Cupid with bow

Roman art
Mid-2nd century A.D.
Room 56
Macrocrystalline marble from Greece
130 cm (height)
Inv. 1914 no. 610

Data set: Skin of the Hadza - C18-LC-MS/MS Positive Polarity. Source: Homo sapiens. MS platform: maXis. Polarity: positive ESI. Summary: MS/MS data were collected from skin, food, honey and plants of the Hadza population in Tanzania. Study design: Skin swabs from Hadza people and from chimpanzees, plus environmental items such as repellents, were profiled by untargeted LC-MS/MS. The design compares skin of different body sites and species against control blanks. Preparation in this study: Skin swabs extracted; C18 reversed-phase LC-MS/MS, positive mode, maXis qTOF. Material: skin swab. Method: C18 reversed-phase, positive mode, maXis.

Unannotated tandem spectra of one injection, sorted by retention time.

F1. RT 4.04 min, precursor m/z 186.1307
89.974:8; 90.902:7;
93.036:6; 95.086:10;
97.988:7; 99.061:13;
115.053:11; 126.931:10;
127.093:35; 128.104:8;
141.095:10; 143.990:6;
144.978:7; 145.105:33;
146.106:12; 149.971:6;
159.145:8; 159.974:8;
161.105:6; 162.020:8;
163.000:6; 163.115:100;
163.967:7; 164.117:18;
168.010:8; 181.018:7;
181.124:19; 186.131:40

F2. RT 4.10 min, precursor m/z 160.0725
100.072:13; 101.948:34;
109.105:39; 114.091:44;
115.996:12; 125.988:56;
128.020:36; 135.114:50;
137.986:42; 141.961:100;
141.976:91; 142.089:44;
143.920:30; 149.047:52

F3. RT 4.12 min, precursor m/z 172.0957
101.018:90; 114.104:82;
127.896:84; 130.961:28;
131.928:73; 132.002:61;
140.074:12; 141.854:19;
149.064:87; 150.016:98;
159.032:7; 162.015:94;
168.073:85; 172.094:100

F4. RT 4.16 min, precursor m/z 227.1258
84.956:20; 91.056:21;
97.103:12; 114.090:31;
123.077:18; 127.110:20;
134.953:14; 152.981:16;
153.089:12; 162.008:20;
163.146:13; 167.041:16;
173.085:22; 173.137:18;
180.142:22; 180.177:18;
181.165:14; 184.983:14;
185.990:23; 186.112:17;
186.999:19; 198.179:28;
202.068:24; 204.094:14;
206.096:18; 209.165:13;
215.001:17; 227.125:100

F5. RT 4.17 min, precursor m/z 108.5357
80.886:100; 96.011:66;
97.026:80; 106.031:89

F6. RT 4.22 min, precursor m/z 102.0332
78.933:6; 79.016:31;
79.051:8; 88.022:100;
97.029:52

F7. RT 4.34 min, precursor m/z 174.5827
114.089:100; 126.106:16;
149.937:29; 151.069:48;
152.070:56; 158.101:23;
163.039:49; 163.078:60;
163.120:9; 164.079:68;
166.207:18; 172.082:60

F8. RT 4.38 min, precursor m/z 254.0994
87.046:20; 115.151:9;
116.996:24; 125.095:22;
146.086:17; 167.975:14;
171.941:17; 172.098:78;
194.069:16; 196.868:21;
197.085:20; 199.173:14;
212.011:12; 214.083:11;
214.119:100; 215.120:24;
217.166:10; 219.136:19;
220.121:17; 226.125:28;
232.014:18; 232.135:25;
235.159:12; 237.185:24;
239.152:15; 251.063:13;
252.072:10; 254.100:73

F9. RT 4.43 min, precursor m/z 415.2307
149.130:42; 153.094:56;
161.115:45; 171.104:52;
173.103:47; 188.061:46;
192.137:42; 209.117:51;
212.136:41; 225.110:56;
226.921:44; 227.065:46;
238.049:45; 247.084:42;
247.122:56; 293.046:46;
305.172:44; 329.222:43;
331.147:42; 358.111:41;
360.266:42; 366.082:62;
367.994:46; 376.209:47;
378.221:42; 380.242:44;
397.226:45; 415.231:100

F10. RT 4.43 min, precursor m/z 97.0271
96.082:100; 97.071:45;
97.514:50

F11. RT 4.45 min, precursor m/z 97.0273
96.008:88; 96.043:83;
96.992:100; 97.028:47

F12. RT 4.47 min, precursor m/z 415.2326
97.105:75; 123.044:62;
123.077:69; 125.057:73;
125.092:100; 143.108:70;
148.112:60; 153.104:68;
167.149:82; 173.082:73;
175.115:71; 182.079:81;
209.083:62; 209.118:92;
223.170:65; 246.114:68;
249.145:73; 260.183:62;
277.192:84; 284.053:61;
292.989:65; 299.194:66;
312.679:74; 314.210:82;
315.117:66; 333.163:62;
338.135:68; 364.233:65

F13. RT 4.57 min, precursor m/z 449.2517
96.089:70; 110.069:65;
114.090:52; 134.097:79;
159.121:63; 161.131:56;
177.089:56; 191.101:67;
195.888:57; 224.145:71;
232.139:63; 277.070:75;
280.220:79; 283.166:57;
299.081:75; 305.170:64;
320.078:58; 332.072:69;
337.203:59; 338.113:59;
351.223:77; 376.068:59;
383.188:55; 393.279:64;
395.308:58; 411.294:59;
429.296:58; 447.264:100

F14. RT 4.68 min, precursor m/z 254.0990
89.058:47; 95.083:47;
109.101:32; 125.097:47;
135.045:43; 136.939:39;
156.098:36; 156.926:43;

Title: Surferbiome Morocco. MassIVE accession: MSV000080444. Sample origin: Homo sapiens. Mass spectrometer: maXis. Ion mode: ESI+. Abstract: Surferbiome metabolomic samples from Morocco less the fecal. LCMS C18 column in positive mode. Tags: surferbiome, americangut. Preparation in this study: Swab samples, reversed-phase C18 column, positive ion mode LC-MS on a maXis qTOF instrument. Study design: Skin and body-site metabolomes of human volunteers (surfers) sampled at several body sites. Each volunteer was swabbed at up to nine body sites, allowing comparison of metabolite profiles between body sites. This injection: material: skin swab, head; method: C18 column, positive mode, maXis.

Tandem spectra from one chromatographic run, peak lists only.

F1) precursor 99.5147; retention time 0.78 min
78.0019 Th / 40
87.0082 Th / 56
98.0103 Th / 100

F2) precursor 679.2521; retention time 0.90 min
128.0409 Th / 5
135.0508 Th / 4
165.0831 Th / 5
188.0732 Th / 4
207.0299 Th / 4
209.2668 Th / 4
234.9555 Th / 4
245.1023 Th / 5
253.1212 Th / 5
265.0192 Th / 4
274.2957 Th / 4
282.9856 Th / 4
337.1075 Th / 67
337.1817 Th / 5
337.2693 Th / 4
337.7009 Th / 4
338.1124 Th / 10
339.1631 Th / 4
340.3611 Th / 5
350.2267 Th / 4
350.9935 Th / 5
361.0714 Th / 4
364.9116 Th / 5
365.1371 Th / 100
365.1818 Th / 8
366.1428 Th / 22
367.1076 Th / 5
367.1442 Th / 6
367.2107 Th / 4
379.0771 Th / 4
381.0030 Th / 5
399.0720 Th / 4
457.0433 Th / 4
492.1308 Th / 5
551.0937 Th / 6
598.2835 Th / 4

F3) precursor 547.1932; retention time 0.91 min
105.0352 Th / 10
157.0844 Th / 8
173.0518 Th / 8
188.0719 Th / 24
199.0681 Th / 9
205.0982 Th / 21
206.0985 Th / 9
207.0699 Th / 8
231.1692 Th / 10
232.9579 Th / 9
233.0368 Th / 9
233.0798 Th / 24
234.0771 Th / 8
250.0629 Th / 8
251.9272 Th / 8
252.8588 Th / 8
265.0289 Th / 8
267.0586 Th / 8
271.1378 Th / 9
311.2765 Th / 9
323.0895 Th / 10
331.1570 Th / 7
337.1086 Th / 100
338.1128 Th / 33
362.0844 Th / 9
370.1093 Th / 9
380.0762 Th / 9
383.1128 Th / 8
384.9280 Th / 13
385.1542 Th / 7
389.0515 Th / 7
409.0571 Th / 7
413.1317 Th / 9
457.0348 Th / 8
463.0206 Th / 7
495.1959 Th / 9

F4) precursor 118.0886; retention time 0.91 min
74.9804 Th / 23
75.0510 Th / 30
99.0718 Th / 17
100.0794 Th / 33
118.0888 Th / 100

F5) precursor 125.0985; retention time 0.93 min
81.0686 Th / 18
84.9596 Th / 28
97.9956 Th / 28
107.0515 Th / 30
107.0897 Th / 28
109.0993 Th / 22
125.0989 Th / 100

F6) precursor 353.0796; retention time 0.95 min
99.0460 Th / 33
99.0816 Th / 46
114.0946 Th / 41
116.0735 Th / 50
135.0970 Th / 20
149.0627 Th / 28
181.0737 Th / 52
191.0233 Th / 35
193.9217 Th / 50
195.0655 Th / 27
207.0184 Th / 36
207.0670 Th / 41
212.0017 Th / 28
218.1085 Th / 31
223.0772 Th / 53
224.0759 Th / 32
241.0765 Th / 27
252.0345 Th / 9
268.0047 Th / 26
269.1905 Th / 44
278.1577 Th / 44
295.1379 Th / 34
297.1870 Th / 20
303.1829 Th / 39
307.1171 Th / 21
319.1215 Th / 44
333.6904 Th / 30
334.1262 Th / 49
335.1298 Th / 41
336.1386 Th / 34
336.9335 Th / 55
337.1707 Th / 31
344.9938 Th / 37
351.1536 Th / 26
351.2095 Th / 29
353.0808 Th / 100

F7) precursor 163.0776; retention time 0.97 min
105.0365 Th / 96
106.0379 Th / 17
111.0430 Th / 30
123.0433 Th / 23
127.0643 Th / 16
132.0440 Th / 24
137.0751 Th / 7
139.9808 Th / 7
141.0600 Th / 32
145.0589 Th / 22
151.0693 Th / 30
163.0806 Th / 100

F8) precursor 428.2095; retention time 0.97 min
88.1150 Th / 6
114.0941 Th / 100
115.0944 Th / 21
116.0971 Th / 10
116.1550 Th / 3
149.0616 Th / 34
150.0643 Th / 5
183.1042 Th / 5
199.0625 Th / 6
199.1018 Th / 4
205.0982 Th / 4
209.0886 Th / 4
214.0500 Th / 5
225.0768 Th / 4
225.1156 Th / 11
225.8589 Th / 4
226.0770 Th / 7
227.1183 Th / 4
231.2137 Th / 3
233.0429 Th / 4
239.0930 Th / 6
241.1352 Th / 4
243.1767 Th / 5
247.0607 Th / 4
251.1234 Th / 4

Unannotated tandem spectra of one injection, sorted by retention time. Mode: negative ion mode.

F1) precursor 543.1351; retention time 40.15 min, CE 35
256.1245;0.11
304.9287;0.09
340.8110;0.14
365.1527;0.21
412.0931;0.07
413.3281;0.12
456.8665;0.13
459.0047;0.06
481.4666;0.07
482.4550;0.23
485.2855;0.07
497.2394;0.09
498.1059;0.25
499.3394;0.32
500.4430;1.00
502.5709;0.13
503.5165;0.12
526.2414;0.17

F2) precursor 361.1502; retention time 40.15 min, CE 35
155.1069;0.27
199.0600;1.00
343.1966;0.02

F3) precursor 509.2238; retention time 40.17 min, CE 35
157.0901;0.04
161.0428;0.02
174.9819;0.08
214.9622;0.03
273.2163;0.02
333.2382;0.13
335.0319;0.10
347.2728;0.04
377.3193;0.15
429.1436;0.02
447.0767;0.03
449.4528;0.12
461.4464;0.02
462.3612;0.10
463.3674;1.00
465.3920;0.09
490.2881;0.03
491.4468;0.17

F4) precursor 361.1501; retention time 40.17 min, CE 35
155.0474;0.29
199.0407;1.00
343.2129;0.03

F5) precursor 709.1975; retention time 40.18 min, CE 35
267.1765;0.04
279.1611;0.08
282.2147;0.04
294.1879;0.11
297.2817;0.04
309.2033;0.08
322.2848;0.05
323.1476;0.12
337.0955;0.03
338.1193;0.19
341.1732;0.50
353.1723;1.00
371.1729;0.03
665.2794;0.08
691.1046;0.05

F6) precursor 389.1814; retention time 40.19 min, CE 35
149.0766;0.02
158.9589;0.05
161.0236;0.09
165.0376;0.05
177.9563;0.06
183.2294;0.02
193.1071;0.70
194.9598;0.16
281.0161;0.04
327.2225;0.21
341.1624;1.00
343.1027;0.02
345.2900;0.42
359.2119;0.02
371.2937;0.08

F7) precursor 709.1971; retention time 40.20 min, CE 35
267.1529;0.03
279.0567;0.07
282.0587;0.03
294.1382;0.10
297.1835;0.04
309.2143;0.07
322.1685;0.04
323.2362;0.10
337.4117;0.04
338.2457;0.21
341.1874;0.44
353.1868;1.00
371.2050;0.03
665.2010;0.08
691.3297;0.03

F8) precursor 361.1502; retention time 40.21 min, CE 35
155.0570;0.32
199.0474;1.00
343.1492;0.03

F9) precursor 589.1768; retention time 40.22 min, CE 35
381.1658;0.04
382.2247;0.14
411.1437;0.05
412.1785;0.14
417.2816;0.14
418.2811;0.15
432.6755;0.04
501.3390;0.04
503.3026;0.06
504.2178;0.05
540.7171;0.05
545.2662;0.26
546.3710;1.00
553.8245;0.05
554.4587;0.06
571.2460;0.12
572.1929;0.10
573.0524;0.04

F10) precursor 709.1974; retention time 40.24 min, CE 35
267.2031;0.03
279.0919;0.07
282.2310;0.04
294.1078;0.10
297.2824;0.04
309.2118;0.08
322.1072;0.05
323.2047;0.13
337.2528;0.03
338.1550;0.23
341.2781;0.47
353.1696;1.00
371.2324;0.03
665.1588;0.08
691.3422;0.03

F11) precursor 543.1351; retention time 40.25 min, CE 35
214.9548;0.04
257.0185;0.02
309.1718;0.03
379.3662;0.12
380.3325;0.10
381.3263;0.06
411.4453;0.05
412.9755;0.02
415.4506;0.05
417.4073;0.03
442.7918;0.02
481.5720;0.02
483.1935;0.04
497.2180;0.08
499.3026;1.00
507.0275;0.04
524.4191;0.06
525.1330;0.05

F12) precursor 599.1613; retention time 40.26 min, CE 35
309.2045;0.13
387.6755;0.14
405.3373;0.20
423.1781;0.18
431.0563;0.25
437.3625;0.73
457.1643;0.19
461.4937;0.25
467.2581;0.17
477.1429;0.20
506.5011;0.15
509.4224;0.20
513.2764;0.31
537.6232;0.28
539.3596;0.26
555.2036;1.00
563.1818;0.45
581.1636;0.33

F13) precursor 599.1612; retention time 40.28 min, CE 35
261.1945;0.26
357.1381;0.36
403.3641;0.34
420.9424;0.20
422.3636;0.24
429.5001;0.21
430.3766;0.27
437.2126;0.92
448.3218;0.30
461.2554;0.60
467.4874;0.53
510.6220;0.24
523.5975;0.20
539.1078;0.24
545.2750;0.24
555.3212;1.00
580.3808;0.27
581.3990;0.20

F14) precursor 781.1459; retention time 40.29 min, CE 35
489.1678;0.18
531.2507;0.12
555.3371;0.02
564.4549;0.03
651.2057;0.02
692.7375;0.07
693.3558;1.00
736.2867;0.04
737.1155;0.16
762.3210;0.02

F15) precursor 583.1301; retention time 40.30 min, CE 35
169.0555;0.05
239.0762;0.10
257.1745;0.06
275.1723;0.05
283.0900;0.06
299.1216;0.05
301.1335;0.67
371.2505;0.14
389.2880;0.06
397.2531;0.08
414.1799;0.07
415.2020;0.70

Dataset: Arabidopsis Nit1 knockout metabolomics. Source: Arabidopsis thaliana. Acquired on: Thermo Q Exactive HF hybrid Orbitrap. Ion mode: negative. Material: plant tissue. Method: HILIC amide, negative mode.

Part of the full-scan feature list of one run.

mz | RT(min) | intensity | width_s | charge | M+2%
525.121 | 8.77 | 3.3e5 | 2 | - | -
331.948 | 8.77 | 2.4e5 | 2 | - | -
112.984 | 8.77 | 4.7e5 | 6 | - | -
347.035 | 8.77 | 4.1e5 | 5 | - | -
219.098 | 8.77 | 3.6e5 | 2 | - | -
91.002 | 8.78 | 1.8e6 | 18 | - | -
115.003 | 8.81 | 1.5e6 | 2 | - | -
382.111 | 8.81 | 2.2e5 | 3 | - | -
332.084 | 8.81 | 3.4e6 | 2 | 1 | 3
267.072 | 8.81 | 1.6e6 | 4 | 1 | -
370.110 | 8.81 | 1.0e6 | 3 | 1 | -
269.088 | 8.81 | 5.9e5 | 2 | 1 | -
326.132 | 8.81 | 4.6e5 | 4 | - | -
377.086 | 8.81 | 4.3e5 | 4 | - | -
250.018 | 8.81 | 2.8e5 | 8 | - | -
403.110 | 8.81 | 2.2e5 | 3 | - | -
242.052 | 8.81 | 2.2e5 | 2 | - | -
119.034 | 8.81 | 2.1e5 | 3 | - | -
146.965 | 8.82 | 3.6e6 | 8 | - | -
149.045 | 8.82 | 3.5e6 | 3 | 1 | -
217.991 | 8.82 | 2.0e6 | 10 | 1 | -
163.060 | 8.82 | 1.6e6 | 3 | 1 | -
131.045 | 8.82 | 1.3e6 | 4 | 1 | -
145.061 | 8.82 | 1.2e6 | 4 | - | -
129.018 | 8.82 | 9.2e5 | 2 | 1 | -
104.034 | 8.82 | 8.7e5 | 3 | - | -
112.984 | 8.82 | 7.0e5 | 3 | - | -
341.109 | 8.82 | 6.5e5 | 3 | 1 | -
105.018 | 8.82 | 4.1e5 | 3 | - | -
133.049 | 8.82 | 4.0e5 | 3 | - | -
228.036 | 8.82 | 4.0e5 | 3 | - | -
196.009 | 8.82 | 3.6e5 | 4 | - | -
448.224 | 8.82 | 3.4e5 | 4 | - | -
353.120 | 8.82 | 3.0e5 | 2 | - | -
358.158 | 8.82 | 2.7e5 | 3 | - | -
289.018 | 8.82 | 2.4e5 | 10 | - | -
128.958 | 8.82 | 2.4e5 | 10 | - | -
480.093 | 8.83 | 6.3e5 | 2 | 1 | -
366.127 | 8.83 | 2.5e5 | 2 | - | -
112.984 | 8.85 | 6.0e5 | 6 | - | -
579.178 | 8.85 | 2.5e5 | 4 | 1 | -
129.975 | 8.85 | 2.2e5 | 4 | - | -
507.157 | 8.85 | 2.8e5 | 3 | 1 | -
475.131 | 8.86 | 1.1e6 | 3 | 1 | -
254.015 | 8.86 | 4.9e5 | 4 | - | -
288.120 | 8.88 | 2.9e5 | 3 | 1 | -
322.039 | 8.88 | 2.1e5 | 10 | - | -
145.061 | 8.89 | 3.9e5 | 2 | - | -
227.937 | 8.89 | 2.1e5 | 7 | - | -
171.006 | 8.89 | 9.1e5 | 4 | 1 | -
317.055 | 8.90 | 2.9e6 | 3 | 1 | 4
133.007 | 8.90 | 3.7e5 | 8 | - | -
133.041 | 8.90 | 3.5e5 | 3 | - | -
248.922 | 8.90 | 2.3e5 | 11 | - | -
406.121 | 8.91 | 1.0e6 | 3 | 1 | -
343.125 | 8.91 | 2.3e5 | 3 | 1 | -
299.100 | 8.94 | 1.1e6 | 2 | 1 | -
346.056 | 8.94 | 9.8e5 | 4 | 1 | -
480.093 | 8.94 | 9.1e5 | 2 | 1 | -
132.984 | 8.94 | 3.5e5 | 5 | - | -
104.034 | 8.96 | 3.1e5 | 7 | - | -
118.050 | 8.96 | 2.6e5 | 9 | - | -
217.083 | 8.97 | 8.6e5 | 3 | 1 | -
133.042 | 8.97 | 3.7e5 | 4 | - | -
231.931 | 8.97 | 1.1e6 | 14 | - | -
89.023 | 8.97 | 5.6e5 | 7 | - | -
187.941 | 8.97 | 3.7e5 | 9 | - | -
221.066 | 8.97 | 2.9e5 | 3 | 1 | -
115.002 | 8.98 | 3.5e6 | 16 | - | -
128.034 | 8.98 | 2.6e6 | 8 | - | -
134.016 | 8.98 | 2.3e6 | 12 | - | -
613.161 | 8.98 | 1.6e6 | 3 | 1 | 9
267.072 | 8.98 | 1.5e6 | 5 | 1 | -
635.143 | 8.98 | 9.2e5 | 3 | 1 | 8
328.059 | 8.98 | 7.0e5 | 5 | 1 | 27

Like other statues of putti and cherubs displayed in the Tribune on different occasions, this work also comes from Pitti Palace, where its presence in the White Room was first documented in the early 17th century. It was moved to the Gallery in the 19th century, where it was placed in the Room of the Hermaphrodite and later, in the Second Corridor. Today, this marble statue is displayed in the majestic setting of the Tribune, along with other famous works. The original statue depicted a funerary genius resting against an upturned torch, but it was transformed into a Cupid with bow by restorer, Innocenzo Spinazzi (1726-1798). In Roman religion, funerary genii were considered a kind of guardian angel for individuals and families, and as such were to be found in both sculpted and painted form (such as the famous frescos in Pompeii). The frequent use, in ancient times, of depicting the genius as a young winged divinity encouraged Spinazzi to change the original subject into Cupid, an allegory for the god Eros.  The workmanship of the hair, which features a limited use of the drill, dating the work back to the late period of Hadrian.